Skip to main content
Toggle Menu of ADA WebSites
ADA Websites
Toggle Search Area
Toggle Menu
e-mail Print Share

NIH funding goes to Akelos, Weill Cornell Medicine for development of nonopioid chronic pain treatment

November 04, 2019

By Mary Beth Versaci

Researchers seeking to develop a nonopioid alternative for treating neuropathic pain have received a $1,757,406 grant from the National Institutes of Health.

The two-year grant is part of $945 million the agency awarded across 41 states through the Helping to End Addiction Long-term Initiative.

Akelos Inc., a biopharmaceutical company, and Weill Cornell Medicine are collaborating on the research. Peter Goldstein, M.D., Akelos scientific founder and professor of anesthesiology at Weill Cornell Medicine, will serve as the principal investigator.

Akelos Research Sidebar Fox
Dr. Fox
Akelos was started by Dr. Steven Fox, a cosmetic dentist based in New York City and the founder of Enamelon Inc., to address the opioid epidemic by developing nonopioid alternatives.

Neuropathic pain is chronic pain caused by damage to the neurons or nerve fibers that normally transmit pain signals to the brain, resulting in them becoming hypersensitive or hyperactive.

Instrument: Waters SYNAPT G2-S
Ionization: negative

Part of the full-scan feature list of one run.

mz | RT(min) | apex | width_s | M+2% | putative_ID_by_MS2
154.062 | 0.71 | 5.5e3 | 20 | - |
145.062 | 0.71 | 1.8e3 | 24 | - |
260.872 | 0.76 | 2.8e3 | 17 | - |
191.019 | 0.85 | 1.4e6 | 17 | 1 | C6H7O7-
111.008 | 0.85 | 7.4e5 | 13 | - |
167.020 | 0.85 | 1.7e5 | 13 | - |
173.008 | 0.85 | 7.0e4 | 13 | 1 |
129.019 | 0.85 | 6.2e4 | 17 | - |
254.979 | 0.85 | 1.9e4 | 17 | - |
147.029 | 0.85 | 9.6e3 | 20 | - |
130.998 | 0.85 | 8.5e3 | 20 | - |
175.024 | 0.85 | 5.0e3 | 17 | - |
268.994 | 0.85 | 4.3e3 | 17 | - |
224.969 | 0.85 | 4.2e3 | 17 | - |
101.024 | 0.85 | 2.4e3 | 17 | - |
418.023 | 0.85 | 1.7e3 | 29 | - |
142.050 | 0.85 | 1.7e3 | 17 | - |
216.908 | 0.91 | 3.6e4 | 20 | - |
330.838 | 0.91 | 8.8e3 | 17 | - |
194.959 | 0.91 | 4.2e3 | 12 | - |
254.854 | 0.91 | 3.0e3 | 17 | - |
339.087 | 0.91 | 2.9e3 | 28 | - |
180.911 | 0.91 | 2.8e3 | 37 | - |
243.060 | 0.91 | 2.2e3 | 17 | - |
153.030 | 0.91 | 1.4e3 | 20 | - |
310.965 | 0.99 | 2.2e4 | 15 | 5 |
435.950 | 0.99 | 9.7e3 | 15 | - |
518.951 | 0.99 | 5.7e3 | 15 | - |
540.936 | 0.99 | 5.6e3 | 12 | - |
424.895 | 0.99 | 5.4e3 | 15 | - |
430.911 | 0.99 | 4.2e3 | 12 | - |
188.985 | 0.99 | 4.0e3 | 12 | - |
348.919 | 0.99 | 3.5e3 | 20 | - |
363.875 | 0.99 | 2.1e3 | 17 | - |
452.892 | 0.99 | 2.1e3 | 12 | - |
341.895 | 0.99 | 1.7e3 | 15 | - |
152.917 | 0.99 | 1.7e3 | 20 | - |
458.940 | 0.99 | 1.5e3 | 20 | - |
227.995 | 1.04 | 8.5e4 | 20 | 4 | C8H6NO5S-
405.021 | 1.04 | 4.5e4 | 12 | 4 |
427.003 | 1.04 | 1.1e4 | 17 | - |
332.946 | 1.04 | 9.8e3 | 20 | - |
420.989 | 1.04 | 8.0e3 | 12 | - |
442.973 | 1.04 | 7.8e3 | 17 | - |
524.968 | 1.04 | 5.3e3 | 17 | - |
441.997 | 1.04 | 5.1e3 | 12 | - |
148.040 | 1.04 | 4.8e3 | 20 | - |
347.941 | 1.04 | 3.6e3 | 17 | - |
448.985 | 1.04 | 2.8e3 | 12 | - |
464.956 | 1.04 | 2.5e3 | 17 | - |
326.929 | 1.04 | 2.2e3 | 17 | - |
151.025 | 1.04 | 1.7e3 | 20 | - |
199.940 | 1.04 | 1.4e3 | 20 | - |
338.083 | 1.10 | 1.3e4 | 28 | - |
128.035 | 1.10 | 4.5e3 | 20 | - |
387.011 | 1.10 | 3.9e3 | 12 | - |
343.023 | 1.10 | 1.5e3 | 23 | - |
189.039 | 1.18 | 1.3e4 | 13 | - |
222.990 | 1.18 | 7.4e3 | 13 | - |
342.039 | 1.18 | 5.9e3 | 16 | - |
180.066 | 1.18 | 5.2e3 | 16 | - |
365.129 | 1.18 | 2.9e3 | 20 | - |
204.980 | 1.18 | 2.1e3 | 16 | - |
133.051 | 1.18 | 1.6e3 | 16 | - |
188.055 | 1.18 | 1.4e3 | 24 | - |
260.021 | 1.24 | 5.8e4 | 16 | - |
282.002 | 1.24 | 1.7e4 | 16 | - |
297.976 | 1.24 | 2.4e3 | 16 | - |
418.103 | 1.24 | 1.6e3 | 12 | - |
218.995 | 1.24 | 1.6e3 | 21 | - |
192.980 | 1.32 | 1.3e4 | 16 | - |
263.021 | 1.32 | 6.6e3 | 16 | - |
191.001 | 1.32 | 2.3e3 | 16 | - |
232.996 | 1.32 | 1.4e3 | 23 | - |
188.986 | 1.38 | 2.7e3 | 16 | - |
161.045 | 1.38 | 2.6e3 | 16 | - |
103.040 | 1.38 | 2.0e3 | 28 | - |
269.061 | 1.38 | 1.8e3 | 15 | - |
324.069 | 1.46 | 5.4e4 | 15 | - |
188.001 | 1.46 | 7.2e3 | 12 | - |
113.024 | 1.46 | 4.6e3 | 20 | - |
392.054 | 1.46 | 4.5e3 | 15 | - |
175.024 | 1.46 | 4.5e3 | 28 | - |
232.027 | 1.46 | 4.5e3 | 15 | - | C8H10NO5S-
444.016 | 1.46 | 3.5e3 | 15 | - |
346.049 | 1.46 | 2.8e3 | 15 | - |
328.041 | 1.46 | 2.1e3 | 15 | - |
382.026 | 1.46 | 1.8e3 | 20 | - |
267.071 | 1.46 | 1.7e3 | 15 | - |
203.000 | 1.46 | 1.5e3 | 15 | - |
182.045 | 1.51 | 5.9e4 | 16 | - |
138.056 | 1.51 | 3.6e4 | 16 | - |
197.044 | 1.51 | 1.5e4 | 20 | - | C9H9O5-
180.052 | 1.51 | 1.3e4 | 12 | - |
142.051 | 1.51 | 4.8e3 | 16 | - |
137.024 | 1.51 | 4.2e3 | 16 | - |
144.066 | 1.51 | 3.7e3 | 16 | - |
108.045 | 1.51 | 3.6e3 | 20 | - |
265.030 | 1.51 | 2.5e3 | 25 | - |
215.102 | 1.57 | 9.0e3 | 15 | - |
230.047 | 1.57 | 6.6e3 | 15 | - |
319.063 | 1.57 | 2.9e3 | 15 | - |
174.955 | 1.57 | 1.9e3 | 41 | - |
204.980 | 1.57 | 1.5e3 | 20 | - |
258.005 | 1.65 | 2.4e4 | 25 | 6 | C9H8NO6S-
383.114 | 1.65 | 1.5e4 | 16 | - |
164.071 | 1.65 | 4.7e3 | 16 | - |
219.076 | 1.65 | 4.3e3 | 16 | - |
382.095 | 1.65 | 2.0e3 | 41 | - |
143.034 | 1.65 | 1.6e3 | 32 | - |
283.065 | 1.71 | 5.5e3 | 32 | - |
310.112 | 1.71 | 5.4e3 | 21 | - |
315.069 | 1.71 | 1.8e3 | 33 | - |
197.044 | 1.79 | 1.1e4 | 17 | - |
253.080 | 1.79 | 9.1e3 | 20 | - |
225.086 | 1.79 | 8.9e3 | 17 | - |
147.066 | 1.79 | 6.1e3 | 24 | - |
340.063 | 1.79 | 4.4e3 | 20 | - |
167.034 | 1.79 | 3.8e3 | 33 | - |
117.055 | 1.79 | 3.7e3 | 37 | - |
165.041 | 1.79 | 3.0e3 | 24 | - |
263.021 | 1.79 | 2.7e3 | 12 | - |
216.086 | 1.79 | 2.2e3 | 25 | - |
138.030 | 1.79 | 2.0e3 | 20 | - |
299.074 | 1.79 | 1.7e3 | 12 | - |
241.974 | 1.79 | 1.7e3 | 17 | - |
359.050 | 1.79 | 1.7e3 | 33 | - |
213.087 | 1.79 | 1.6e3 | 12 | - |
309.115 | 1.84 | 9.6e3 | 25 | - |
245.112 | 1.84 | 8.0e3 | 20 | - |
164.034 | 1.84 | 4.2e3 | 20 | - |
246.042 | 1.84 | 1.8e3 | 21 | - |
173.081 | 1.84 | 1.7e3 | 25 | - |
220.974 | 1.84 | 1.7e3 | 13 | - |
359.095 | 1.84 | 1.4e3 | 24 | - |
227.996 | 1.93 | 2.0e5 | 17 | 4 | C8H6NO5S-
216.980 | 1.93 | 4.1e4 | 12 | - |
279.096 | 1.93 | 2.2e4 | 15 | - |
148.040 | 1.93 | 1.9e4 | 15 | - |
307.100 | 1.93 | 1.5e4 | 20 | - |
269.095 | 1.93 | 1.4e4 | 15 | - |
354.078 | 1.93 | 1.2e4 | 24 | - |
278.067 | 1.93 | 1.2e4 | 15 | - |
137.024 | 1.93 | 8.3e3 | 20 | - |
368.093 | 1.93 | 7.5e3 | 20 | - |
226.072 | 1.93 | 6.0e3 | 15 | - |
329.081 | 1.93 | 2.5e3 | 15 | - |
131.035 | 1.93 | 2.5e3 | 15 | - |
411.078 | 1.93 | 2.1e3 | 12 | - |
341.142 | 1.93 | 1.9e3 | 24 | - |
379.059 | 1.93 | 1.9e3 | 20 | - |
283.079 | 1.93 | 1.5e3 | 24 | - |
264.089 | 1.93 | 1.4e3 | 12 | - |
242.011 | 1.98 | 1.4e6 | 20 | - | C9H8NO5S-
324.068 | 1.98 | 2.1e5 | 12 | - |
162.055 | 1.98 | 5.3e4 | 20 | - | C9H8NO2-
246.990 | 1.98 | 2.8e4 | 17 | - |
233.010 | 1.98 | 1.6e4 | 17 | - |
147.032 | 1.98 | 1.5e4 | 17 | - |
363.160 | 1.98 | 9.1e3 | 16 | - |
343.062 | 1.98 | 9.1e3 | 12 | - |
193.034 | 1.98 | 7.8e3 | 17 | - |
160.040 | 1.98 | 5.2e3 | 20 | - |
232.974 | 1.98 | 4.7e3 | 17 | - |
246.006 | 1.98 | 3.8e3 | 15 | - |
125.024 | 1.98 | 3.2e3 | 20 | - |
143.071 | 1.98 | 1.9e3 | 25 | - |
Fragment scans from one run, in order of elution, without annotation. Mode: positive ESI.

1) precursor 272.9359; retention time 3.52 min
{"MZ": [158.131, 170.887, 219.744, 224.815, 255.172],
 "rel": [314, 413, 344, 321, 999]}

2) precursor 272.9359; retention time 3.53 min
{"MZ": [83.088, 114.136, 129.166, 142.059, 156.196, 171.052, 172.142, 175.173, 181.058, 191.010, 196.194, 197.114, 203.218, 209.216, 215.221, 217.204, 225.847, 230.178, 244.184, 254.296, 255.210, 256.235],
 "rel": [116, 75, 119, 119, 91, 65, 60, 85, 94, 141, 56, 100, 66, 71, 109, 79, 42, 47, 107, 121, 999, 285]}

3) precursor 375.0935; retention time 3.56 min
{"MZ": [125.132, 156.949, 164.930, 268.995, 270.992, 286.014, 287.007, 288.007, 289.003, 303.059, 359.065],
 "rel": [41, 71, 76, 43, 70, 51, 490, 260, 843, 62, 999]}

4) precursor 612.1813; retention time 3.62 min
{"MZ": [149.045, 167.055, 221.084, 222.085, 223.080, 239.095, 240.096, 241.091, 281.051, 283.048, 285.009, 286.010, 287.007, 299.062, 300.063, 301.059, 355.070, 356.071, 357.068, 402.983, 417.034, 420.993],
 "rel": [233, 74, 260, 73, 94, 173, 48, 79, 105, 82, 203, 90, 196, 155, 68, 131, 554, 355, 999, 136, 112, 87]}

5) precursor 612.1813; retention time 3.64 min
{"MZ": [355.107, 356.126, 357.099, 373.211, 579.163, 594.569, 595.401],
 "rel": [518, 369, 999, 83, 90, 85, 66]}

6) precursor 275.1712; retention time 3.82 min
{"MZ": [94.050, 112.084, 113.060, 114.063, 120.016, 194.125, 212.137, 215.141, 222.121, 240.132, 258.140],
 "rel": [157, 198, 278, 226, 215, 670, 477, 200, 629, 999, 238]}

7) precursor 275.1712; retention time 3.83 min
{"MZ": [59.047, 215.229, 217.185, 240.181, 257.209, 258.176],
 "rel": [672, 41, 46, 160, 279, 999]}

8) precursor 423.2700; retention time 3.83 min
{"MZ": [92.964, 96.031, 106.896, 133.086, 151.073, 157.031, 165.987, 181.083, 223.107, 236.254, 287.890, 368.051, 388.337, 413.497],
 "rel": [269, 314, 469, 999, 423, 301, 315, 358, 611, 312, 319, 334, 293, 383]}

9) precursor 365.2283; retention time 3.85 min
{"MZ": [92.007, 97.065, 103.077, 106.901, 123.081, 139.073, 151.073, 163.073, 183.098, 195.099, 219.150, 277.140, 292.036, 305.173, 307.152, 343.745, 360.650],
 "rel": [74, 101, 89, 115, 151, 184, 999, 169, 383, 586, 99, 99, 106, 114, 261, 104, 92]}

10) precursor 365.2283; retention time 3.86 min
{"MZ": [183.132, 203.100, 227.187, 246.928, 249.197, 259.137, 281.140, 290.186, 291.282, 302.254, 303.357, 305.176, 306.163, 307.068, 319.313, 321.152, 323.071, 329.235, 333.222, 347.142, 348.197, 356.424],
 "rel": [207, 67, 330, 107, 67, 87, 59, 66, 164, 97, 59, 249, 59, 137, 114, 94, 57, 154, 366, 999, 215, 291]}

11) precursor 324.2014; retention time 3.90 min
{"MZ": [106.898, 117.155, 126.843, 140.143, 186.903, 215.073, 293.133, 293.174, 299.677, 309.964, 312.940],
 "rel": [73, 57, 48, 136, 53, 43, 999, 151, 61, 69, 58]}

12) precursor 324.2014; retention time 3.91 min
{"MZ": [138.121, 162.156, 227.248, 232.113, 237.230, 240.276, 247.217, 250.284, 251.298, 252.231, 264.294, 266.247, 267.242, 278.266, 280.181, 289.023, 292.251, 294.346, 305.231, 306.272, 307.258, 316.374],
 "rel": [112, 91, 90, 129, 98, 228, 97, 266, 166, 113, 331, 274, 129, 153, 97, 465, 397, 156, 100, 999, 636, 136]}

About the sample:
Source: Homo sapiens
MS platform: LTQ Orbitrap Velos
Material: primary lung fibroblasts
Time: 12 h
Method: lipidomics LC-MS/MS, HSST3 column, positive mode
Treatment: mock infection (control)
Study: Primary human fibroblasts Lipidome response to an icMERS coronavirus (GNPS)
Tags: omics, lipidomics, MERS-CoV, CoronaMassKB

More than 20% of U.S. adults have chronic pain, according to a Centers for Disease Control and Prevention report based on 2016 data.

"You have 500 million people worldwide with chronic pain, they get no relief, there are no good drugs to help them, and then you compound that with the worst health care crisis in the history of the United States, which is the opioid crisis, because they’re getting opioids for lack of a good drug," Dr. Fox said. "I thought that this was really so compelling because I don’t think I’ve ever seen anything like this before and maybe I'll never see anything like it again, in terms of the need."

The researchers are aiming to develop a candidate therapy for peripheral neuropathic pain, which is when the damage has occurred somewhere in the body outside the brain and spinal cord.

Dr. Goldstein
Courtesy of Travis Curry

The therapy would be based on a molecule that selectively blocks an ion channel protein called HCN1, which normally helps drive the activity of peripheral pain neurons and can become overactive in peripheral neuropathic pain, according to a news release from Weill Cornell Medicine.

The initial goal would be to develop an oral drug, but the researchers also are hoping to create an injectable version.

Dr. Fox said receiving the NIH grant was a big win on multiple levels, and it could open the door to other grants.

"Most importantly, it validates our science," he said.